Embracing Imperfection

Mary Swan-Bell
4 min readFeb 15, 2022

“I wanted a perfect ending. Now I’ve learned the hard way that some poems don’t rhyme, and some stories don’t have a clear beginning, middle, and end.” — Gilda Radner

I didn’t just want a perfect ending; I wanted a perfect everything. Perfect house and job and vacations. Perfect body and hair and skin. Perfect relationships and friendships and family. Perfect marriage and kids and pets. It took a cancer diagnosis for me to loosen my white-knuckled grip on a bunch of uncontrollable things. No matter how tightly I clutched the steering wheel, I found myself powerless over the most basic aspect of life: Living it.

I started to consider: If I’m dead, will it matter if my house is clean? For 28 years of keeping a dwelling — apartment, condo, and finally house — I’ve cultivated a clean, cozy, welcoming environment. This not only meant candles and blankets and books, it also meant dusting around the candles every day, folding the blankets 15 times a day, and organizing the books by color. Curating a kitchen for gathering and laughter also meant wiping the counter tops 47 times a day and constantly using the stick vacuum (#1 pandemic purchase) to keep animal fur and crumbs at bay. But when my treatments left me zapped, I realized that I spend most of my time making our house look a certain way and very little time enjoying this carefully curated environment. Honestly, if I die tomorrow, will it matter if someone sees the dust under my bed and thinks I was a bad housekeeper? Do I want to be remembered as a good housekeeper or a housekeeper at all? After each treatment, fatigued and incapable of wiping or dusting or sweeping, I realized I wanted to spend more time cuddling with my dogs and less time sweeping up their fur. More time laughing with my family and less time wiping crumbs from the counter tops.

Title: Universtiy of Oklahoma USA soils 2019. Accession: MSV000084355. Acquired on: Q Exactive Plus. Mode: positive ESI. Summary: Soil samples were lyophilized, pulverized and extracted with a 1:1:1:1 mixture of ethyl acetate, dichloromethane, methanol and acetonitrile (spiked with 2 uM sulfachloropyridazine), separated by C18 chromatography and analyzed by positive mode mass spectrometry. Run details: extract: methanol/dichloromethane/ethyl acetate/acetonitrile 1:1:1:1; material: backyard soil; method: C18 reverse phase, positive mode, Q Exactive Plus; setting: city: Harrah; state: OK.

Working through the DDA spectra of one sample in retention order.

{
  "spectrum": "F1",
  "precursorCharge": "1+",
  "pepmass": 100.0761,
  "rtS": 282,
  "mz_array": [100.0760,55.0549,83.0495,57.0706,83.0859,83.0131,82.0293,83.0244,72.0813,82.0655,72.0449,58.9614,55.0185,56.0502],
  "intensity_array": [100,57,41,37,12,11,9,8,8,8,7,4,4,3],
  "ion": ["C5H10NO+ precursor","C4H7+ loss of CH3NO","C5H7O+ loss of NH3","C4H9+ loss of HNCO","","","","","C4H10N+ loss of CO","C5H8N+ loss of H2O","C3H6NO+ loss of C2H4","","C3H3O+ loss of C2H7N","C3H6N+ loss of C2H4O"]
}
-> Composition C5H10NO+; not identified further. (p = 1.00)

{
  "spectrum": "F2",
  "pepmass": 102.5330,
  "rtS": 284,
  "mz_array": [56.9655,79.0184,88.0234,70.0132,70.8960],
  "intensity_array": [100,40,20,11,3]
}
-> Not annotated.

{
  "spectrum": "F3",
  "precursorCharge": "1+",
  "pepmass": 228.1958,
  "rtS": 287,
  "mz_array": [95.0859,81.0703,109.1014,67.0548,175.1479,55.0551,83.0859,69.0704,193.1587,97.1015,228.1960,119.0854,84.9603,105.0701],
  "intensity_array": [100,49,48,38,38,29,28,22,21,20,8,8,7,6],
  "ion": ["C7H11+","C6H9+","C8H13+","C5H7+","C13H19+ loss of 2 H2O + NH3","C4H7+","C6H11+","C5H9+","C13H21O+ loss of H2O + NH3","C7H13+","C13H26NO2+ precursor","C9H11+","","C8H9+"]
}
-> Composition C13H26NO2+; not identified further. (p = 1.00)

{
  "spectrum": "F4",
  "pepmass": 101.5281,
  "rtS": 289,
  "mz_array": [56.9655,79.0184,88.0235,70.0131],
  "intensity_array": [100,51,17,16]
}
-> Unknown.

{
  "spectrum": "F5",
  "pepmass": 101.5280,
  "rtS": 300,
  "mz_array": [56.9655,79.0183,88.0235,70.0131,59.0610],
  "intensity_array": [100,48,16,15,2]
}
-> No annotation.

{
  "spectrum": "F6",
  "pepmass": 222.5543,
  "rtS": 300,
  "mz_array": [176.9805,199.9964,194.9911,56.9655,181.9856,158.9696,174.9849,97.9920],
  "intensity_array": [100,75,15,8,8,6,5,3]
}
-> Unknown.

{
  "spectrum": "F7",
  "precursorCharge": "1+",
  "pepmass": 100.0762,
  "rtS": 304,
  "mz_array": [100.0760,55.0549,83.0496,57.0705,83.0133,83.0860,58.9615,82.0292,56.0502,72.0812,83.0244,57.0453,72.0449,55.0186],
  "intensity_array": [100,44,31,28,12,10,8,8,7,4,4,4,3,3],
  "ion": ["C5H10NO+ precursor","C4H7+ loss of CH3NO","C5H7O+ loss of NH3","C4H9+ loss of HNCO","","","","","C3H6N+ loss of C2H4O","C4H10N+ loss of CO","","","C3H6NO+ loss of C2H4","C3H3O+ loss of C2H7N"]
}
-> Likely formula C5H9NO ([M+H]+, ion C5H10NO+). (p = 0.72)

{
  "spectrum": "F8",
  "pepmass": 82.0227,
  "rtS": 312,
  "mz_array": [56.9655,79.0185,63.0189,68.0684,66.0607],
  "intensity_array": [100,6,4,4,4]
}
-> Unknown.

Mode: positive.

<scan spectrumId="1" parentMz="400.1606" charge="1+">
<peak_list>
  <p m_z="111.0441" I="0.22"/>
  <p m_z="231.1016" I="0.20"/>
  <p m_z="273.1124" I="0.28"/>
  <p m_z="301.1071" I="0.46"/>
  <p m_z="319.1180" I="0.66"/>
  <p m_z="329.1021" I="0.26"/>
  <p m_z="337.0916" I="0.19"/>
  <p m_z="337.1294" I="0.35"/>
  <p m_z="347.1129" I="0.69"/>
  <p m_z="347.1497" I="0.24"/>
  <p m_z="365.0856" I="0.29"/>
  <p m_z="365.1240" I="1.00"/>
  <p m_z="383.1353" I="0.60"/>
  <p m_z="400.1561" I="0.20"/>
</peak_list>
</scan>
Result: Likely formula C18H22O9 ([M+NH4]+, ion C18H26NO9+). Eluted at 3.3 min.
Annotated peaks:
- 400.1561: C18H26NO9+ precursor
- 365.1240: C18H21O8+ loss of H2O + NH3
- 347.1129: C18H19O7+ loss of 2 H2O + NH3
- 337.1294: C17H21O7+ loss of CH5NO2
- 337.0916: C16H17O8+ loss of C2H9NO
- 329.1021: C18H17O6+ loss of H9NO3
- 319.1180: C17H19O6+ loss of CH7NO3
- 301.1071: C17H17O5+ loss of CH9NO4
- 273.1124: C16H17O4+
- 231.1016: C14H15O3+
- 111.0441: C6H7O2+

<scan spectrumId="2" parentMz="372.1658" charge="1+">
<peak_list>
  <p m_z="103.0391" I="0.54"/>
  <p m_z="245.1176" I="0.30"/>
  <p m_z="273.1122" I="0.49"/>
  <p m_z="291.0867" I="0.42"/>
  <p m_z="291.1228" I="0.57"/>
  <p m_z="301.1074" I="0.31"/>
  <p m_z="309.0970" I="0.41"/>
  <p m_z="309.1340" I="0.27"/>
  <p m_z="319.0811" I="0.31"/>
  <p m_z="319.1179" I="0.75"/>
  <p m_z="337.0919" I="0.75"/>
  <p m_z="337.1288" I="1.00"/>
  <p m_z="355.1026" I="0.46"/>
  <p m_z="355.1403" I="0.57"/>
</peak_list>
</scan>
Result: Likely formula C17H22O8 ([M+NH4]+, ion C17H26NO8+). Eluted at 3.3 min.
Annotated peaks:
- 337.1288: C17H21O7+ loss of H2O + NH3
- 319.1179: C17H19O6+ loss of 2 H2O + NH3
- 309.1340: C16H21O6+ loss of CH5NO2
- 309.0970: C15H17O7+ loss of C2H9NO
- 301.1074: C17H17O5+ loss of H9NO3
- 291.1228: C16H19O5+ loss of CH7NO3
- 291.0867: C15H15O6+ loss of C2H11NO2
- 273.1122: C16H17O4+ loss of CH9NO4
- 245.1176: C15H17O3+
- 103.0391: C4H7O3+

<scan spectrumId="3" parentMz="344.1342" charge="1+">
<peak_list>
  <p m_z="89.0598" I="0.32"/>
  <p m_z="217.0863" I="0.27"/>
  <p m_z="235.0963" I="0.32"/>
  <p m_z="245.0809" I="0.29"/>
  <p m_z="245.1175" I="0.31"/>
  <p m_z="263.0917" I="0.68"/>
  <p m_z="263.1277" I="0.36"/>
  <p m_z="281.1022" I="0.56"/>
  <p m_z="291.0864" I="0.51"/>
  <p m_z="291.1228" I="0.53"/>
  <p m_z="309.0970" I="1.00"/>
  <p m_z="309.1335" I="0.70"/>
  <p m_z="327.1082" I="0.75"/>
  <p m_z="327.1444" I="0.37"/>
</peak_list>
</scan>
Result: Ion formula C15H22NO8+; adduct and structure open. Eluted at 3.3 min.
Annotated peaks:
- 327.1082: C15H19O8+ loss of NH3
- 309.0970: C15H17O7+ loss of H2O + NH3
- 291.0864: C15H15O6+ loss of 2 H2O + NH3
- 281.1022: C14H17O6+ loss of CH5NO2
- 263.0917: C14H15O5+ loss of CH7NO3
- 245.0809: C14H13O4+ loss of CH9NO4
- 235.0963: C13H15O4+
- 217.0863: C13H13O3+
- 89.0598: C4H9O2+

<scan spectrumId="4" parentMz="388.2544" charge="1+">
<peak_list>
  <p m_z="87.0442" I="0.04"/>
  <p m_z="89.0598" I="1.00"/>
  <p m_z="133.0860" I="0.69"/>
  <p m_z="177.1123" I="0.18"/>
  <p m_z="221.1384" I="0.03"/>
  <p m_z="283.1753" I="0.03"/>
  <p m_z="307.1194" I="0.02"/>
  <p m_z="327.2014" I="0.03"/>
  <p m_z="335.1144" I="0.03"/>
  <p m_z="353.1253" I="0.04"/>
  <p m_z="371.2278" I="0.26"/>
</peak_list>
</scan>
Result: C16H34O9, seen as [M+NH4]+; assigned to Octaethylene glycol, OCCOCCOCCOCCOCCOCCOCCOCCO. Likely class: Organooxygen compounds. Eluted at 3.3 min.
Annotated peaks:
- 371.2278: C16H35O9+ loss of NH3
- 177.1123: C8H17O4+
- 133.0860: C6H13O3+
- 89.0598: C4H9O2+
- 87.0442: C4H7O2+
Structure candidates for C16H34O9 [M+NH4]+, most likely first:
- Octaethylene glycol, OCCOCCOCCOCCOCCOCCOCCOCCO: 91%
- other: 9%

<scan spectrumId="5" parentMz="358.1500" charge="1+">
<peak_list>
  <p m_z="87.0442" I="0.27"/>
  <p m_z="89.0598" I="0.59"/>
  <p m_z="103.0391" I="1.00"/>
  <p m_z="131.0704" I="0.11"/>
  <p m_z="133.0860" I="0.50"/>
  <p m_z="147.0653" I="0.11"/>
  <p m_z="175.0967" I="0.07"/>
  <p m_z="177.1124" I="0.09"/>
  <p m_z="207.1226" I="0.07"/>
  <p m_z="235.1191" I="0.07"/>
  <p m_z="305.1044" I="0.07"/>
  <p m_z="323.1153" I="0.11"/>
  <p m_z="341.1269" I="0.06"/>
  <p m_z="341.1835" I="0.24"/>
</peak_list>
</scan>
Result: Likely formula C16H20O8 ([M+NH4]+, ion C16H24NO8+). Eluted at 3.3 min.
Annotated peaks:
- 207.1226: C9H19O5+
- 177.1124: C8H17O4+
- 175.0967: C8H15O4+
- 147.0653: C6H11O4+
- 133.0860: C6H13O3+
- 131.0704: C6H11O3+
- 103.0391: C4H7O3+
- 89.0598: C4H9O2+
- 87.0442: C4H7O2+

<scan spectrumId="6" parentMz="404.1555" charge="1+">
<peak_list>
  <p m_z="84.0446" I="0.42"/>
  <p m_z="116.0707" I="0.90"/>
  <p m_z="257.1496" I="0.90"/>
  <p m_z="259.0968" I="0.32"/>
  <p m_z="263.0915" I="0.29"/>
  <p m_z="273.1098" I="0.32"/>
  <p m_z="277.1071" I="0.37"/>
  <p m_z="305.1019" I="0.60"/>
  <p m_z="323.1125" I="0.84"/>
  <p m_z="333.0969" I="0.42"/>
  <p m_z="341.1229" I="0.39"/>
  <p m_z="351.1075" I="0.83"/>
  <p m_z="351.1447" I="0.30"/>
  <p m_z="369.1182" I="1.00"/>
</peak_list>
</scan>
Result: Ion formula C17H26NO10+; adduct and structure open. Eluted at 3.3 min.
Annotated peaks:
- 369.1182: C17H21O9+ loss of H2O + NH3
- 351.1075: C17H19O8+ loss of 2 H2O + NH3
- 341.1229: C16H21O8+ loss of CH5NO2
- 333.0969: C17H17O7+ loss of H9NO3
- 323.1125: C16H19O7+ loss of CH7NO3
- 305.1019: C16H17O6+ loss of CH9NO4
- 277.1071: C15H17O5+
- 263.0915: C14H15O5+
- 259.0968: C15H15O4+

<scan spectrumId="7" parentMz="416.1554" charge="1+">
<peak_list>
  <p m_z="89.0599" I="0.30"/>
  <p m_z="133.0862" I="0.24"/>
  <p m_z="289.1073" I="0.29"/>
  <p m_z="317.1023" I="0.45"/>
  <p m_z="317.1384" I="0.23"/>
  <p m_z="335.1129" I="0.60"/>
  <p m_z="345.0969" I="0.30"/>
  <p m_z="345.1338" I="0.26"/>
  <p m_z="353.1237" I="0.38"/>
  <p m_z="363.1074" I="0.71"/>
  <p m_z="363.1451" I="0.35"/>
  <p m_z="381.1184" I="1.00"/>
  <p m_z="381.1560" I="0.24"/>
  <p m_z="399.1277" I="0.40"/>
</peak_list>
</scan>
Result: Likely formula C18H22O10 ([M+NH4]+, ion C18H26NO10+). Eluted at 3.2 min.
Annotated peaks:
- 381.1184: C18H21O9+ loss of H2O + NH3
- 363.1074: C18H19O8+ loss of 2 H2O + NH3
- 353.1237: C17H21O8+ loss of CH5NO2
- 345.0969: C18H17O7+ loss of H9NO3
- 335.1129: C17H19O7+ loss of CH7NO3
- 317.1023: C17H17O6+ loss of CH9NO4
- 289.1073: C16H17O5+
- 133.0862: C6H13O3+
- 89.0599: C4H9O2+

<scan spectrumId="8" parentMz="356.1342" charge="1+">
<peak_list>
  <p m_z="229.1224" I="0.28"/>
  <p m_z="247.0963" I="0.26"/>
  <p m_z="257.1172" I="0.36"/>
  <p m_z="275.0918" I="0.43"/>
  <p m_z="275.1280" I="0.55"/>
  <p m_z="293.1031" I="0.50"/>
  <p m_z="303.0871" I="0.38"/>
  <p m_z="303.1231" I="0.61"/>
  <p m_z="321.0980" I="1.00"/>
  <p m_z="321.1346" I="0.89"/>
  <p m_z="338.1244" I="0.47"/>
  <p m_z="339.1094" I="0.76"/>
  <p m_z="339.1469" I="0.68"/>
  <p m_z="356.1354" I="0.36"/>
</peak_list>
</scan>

Speaking of the kitchen, do I want to continue restricting myself to reach some mythical goal weight that I haven’t seen in at least 15 years? Sometimes post-treatment, all I wanted was a milkshake. I hadn’t had a milkshake in years. Why? Thinness wasn’t even something I really valued anymore. Instead, it was a throwback to my family of origin that valued weight above kindness, compassion, emotional intelligence, and most of the values I hold dear. If I reach 125 pounds, it’s not like I’ll drag myself out of bed and don a bikini to sit in the…

Mary Swan-Bell

dreamer•mystic•seeker• author, Post-Its and Polaroids•